Zunar: It was started in 2010, yes, I was arrested around that time but they didn’t charge me for that so 2010 is different. I have few other sedition charges, okay so 2010 one, 2015, 2016 two times but the only one they charged was in 2015. This is the one they’ve got me in court for. The others they just investigated and arrested and I spent time in police lockup for other cases but only one they are really bringing to court.

The [2015] charge is still going on, the next court date is 30 July. This is very long, from March 2015 until now, the court is still unable to start because at the same time when they brought me to court, my staff and several activists who have been charged with sedition, we filed suit to challenge the constitutionality of the sedition act. The separate court had to deal with that first.

And finally, early this year, the court has made a decision that our challenge is irrelevant and so there’s no issue. So finally, now the court is going to start and also now its a new date: on 30 July. But we have to also understand that politically, and now we have a new government, all my charges were brought by the old government, so we’ll see what happens on the 30 of July.

Index: Since the Attorney General’s Chamber announced on 13 July that they will be reviewing all ongoing sedition cases, what expectations do you have for your own case?

Zunar: Now, the new parliament session just started today [16 July] and I have to wait and see. It’s too early to put any hope on what they say because I think new governments always make good promises but they need to abolish [the Sedition Act] because this is what the promise during the election campaign was. But just a few days ago, another activist was challenged under Sedition so this is why I say it’s important to see the action rather than the words now.

Index: What changes in the environment for free expression do you anticipate seeing under PM Mahathir Mohamad?

Zunar: I have to say that until they [abolish] it, I’m still concerned. If they’re really serious, they will abolish this law and several laws. If they really want to abolish the Sedition Act together with other laws related to freedom of expression, freedom of speech, they at least need to suspend it first before they continue. They have to show that “we are really serious, that we have to do it, but for the time being, why don’t we suspend theis law first.” For me, if you really have a political will to do it, you have to show it. But I don’t know, it’s too early to say. Until they do it, I cannot say anything about it and there’s no positive sign for it.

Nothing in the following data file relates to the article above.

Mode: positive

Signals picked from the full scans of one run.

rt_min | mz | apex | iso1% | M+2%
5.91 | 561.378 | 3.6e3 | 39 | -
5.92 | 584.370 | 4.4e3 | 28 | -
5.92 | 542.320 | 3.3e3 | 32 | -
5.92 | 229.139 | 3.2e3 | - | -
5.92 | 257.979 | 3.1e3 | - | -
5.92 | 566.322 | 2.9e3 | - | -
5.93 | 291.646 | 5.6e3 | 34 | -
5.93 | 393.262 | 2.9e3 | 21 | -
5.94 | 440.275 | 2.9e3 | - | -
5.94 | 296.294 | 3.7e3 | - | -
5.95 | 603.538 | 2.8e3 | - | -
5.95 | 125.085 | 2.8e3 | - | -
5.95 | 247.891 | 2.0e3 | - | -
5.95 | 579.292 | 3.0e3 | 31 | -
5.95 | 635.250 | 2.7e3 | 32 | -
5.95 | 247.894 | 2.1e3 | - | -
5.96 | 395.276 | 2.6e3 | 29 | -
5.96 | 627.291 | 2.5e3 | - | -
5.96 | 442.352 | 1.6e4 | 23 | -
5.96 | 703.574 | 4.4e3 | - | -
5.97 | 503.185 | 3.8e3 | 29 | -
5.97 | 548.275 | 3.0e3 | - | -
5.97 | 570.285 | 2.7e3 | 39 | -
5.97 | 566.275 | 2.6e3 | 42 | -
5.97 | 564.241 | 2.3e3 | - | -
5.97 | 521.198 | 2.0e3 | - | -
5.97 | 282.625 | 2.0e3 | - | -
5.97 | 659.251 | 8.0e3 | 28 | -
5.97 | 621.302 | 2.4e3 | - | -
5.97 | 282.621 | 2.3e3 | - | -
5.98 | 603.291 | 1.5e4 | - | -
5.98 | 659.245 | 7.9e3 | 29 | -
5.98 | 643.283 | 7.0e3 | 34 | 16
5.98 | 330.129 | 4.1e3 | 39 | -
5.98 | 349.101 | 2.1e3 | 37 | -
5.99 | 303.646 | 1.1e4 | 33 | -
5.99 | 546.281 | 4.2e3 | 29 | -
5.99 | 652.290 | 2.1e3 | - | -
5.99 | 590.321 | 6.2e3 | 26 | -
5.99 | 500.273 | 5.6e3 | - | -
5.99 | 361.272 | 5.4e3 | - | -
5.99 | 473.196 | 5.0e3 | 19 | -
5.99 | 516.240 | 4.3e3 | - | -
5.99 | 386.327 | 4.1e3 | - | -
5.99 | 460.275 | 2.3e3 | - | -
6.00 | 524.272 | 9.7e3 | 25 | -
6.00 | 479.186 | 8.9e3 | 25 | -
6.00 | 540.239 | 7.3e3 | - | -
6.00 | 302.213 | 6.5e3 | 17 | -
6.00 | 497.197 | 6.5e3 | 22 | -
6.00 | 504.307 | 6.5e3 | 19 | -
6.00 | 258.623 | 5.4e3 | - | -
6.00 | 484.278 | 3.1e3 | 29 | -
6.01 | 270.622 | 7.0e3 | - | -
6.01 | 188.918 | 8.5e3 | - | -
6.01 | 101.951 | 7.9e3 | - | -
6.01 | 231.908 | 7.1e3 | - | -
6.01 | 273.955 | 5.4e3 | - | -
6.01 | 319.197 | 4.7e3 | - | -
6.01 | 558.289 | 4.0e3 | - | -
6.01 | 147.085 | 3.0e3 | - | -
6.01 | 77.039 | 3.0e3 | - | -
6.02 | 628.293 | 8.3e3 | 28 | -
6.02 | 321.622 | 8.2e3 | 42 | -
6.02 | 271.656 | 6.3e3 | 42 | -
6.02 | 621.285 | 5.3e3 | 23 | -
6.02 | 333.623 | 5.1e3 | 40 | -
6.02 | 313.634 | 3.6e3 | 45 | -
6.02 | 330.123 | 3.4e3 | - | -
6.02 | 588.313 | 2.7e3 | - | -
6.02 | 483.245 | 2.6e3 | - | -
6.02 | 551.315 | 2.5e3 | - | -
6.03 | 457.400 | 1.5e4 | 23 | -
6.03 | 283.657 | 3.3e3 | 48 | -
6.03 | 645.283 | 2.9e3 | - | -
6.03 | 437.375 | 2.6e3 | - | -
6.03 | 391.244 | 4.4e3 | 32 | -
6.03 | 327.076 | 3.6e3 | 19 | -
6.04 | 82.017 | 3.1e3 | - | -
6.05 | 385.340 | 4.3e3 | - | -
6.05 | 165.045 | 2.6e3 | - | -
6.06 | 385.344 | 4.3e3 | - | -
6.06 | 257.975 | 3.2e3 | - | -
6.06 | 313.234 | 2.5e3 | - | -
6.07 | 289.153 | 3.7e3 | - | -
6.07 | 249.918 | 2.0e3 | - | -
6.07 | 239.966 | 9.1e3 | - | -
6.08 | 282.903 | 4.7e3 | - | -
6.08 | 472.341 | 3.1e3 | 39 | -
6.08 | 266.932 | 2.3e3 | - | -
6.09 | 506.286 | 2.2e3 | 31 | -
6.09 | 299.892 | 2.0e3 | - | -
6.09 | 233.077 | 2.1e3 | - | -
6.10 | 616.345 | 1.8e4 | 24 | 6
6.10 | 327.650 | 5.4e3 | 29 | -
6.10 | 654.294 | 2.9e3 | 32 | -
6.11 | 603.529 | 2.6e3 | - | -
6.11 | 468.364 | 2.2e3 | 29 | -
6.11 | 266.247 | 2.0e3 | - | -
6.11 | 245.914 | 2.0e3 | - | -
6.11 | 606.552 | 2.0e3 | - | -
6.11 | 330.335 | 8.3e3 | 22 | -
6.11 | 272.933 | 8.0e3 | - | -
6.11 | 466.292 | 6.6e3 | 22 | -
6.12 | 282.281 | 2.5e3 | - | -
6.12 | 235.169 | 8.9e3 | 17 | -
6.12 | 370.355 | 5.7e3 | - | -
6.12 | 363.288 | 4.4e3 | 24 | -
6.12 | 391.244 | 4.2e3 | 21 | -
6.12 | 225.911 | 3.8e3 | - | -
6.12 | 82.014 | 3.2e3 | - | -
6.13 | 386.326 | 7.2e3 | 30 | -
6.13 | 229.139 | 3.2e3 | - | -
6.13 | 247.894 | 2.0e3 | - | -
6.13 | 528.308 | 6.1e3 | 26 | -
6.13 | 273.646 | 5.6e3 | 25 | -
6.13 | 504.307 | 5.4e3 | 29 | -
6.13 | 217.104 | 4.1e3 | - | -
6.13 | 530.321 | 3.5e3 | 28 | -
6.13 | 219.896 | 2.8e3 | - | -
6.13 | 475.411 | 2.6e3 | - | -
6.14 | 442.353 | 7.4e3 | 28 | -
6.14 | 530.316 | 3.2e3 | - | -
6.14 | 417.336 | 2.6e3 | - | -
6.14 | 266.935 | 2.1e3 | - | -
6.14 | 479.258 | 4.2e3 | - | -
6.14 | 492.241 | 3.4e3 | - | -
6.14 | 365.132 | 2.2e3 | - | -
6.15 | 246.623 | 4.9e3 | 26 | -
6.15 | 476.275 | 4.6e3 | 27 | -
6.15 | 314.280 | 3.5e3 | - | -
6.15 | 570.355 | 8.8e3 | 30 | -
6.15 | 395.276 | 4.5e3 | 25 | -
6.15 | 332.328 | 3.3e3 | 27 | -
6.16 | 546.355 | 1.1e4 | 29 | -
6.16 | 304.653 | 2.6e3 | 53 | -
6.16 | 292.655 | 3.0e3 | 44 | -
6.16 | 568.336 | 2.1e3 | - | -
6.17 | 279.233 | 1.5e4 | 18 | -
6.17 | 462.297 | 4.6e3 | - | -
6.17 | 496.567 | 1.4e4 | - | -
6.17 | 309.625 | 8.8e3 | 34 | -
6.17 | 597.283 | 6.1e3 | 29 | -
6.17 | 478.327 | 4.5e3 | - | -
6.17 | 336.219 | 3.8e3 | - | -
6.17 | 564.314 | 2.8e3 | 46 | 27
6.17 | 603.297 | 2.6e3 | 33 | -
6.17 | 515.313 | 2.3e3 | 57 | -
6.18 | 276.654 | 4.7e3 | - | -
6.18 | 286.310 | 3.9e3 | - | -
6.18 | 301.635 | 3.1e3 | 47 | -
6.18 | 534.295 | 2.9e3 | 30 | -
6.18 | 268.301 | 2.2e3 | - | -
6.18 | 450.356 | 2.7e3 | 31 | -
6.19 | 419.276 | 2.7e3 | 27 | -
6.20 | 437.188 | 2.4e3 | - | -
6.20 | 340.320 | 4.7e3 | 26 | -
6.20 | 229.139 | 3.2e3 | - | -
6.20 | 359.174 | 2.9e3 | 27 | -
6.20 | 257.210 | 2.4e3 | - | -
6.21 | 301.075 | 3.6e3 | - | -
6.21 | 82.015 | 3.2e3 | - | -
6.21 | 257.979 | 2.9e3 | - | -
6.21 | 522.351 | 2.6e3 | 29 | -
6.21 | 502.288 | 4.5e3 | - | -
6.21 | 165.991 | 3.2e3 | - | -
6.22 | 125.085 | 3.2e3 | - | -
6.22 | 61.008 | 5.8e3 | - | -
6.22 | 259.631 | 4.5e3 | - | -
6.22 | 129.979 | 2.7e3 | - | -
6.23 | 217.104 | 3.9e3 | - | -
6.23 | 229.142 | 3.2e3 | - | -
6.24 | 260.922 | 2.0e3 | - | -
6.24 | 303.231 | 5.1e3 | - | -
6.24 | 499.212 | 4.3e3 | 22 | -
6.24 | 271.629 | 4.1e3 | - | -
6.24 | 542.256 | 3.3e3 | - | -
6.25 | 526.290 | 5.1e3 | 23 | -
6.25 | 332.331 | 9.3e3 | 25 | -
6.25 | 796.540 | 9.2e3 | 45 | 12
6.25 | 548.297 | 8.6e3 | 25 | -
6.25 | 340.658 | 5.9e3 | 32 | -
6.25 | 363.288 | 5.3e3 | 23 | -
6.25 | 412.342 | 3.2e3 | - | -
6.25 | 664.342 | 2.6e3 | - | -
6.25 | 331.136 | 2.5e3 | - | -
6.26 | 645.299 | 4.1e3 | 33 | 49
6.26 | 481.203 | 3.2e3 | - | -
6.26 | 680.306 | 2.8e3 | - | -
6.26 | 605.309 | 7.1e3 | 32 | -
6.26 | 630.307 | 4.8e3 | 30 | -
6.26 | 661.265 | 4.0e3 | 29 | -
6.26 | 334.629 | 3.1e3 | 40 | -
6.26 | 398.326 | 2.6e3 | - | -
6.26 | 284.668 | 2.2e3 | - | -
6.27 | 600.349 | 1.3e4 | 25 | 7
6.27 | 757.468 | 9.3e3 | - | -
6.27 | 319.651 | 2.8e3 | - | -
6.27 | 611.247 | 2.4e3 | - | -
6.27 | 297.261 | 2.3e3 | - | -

The other law also involved in this is the Printing and Press Act, the law the government widely used to control the media. There’s also the Fake News Act, which was introduced just before the previous election, and the Official Secrets Act. Two of these laws were used against me and the other two were used against activists who tried to expose or tried to reveal corruption or wrongdoing by the government so the government has to, if they’re serious about freedom of expression, they have to abolish these laws.

There’s some talk of review, but I say no, there’s no excuse, they have to go for it. We have to wait for the parliament, whether this will be done in this parliament session which is going to make their decision over one month. We have to wait for this to see whether this new government is really serious about it or if they might use it again.

Index: What has the former government’s crackdown on those you worked with (publishers, webmaster) looked like? What implications could the new government’s review of your case have for them?